Laura Bush: Life in Dallas Has Been a 'Slow Adjustment'

President Bush is reading from a Kindle, the electronic book reader that Vice President Cheney gave him for Christmas, while Mrs. Bush said she is "struggling" to get familiar again with e-mail and does not have a BlackBerry.


At the White House, Mrs. Bush made support for Afghanistan's women -- who endured brutal repression under the Taliban regime -- one of her signature issues. She traveled three times there, including two solo trips without the president. Previously, no first lady had ever stepped foot in Afghanistan.

Mrs. Bush said she hoped to return to Afghanistan, but for now, she is watching closely to see what the Obama administration does in the region.

So far, she is encouraged by his commitment to Afghanistan and hopes that the government and the American people continue to support rebuilding efforts there.

She said there are "encouraging signs" out of Afghanistan, as well, but the United States must continue to have a presence there, working with the Afghan people and government to rebuild what she called "a failed state."

"What we see is it's very easy to destroy something, but very, very difficult to rebuild," she said. "And that's what we're watching now."

As first lady, Mrs. Bush visited more than 70 countries, bringing awareness to issues like women's rights, education and prevention of HIV/AIDS and malaria.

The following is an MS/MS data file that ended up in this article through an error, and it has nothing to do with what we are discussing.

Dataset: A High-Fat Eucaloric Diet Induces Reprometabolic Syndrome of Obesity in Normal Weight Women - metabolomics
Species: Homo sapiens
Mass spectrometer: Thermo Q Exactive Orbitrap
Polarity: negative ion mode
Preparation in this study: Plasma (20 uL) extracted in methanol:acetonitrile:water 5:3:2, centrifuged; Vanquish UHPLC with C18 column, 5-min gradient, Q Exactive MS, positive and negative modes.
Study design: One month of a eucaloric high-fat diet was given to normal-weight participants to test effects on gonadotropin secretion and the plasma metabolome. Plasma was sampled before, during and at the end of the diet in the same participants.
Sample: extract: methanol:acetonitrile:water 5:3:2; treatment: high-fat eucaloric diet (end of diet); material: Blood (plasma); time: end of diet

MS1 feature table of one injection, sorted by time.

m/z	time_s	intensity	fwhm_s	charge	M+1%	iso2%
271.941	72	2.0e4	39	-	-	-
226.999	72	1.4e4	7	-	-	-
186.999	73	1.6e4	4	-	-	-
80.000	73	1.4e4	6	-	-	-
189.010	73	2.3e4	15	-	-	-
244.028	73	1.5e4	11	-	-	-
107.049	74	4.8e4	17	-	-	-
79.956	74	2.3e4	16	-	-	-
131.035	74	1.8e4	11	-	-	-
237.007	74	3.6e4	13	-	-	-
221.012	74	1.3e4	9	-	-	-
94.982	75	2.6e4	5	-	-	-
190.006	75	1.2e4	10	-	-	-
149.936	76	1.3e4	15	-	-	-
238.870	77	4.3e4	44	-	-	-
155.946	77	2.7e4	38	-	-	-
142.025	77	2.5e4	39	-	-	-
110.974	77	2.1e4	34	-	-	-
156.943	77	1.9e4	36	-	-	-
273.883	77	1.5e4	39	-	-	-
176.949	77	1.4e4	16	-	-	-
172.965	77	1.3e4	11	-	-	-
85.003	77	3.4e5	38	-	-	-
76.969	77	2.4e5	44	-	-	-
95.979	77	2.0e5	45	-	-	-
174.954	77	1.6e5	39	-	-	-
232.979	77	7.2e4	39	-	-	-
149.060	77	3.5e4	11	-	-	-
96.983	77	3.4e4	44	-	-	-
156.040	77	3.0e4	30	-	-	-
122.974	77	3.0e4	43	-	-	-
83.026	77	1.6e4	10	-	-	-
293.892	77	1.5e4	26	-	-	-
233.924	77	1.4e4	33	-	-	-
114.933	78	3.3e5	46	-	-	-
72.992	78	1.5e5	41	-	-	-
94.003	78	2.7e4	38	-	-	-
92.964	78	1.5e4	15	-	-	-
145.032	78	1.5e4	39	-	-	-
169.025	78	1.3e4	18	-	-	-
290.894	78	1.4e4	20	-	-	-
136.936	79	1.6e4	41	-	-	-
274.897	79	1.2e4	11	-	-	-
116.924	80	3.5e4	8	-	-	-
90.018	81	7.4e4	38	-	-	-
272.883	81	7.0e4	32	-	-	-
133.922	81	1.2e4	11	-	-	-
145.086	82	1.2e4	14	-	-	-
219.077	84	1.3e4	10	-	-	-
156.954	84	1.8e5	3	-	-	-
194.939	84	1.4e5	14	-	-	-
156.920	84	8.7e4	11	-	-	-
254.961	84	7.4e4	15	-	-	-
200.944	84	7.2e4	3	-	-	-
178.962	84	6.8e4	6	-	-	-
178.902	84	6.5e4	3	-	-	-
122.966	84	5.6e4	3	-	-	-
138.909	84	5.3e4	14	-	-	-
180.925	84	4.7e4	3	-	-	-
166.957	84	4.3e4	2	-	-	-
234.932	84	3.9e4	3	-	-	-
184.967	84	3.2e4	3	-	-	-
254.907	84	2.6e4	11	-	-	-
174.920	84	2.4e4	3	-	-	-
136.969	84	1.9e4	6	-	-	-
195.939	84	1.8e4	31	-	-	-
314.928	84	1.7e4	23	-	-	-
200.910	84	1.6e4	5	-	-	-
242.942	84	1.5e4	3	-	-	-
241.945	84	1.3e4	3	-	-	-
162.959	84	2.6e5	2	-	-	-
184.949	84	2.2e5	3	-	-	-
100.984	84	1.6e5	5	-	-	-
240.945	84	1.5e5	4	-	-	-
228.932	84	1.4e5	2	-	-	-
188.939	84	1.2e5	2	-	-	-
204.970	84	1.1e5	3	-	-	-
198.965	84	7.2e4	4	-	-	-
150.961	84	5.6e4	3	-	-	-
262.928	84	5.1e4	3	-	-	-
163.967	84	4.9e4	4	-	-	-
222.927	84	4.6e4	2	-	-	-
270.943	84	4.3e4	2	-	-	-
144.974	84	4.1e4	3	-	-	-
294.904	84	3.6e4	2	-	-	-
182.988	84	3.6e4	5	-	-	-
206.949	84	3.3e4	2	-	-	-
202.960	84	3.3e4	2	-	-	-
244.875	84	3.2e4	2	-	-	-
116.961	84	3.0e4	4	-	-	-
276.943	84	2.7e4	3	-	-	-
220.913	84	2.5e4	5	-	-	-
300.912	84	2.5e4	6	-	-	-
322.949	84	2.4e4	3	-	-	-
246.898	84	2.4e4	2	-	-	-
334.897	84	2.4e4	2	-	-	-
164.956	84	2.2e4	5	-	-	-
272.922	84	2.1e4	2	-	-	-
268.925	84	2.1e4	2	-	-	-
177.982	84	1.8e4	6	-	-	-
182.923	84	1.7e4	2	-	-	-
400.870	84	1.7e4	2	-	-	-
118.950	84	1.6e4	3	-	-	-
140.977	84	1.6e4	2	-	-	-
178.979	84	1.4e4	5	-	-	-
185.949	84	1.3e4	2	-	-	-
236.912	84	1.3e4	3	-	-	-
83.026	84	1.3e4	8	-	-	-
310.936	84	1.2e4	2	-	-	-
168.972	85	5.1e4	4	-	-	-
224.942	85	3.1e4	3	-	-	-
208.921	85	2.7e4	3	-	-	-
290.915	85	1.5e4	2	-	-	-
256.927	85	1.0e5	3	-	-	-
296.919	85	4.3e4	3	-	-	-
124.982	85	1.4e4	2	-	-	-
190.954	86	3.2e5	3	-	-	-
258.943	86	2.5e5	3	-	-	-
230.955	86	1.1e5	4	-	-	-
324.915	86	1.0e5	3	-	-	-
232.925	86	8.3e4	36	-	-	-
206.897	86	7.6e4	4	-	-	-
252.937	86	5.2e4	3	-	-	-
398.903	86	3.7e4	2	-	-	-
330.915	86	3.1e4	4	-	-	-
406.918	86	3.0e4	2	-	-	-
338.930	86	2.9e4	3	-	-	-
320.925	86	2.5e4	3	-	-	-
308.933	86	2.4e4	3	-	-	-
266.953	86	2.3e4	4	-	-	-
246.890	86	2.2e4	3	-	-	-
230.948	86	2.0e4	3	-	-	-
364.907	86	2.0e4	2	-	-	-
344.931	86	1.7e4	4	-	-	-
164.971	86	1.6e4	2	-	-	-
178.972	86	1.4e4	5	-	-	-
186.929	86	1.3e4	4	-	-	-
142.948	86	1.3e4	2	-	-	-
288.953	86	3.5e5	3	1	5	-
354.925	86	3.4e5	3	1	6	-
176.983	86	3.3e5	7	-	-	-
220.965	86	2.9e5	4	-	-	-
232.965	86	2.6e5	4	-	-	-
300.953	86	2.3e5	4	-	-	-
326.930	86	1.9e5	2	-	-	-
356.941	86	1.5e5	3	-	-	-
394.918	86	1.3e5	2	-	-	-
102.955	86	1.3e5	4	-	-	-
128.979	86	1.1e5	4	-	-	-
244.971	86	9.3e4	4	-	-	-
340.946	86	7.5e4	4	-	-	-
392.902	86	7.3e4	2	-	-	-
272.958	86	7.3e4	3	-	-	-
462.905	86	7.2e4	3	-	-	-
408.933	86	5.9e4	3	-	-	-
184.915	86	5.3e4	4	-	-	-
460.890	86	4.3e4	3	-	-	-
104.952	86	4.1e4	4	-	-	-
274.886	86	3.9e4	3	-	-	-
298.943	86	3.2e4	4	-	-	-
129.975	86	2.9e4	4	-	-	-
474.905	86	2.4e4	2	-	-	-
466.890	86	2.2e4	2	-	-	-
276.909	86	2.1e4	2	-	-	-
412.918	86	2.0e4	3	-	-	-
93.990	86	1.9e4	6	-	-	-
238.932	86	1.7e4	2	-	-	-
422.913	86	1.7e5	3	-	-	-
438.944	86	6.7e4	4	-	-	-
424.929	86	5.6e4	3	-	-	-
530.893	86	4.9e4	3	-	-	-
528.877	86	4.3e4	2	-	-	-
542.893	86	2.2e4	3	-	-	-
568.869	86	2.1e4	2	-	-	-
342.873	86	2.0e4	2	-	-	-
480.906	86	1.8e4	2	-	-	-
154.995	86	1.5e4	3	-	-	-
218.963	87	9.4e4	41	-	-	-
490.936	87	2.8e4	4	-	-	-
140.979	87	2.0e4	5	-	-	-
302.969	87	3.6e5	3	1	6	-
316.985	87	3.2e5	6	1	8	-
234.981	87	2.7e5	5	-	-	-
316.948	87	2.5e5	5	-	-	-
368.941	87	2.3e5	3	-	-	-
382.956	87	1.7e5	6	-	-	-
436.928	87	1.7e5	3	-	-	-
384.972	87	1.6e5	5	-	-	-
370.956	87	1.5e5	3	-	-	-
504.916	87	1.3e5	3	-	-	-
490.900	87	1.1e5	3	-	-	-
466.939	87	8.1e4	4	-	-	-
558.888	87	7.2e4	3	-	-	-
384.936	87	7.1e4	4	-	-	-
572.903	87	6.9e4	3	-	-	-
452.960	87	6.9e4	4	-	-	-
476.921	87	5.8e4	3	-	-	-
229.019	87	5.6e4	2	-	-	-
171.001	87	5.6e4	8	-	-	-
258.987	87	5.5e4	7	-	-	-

The opportunity she had to represent the American people abroad is one aspect of the White House that she said she misses. She plans to remain active on her signature issues through the Freedom Institute that will be a part of former President Bush's library at Southern Methodist University in Dallas.

"The Freedom Institute isn't just freedom from tyranny, although that will be a central part of it, but also freedom from disease, freedom from poverty, and freedom from illiteracy," she said.

From One First Lady to Another

Despite the unique bond she will share with first lady Michelle Obama, Mrs. Bush said she did not offer any advice but did talk with her about building a life in the White House and making it a home. Mrs. Bush said she was well aware of the difficulties of establishing a private life with a public that is eager to scoop up any morsel of news the first family makes.

"I think it really does require a very careful balance of the private life that the family wants who live there, and certainly the children who live there, and then the recognition that the public is very, very interested in everything you do.

"I mean [the public is interested in] everything -- from, you know, bringing coffee to bed in the morning to the new dog you're going to get," she said laughing. "You know, those are the things that people really are interested in."

Mrs. Bush's twin daughters, Jenna and Barbara, were already in college when the Bushes moved into the White House in 2001, but she understood the concerns that Mrs. Obama has now about protecting her daughters from the spotlight.

"I know that that is what she is most concerned with right now, of course, like any mother would be when you move your children to a new home, and especially that home where it's such a fishbowl and where everything that anyone who lives there [does] gets on the front page of every newspaper or in every magazine."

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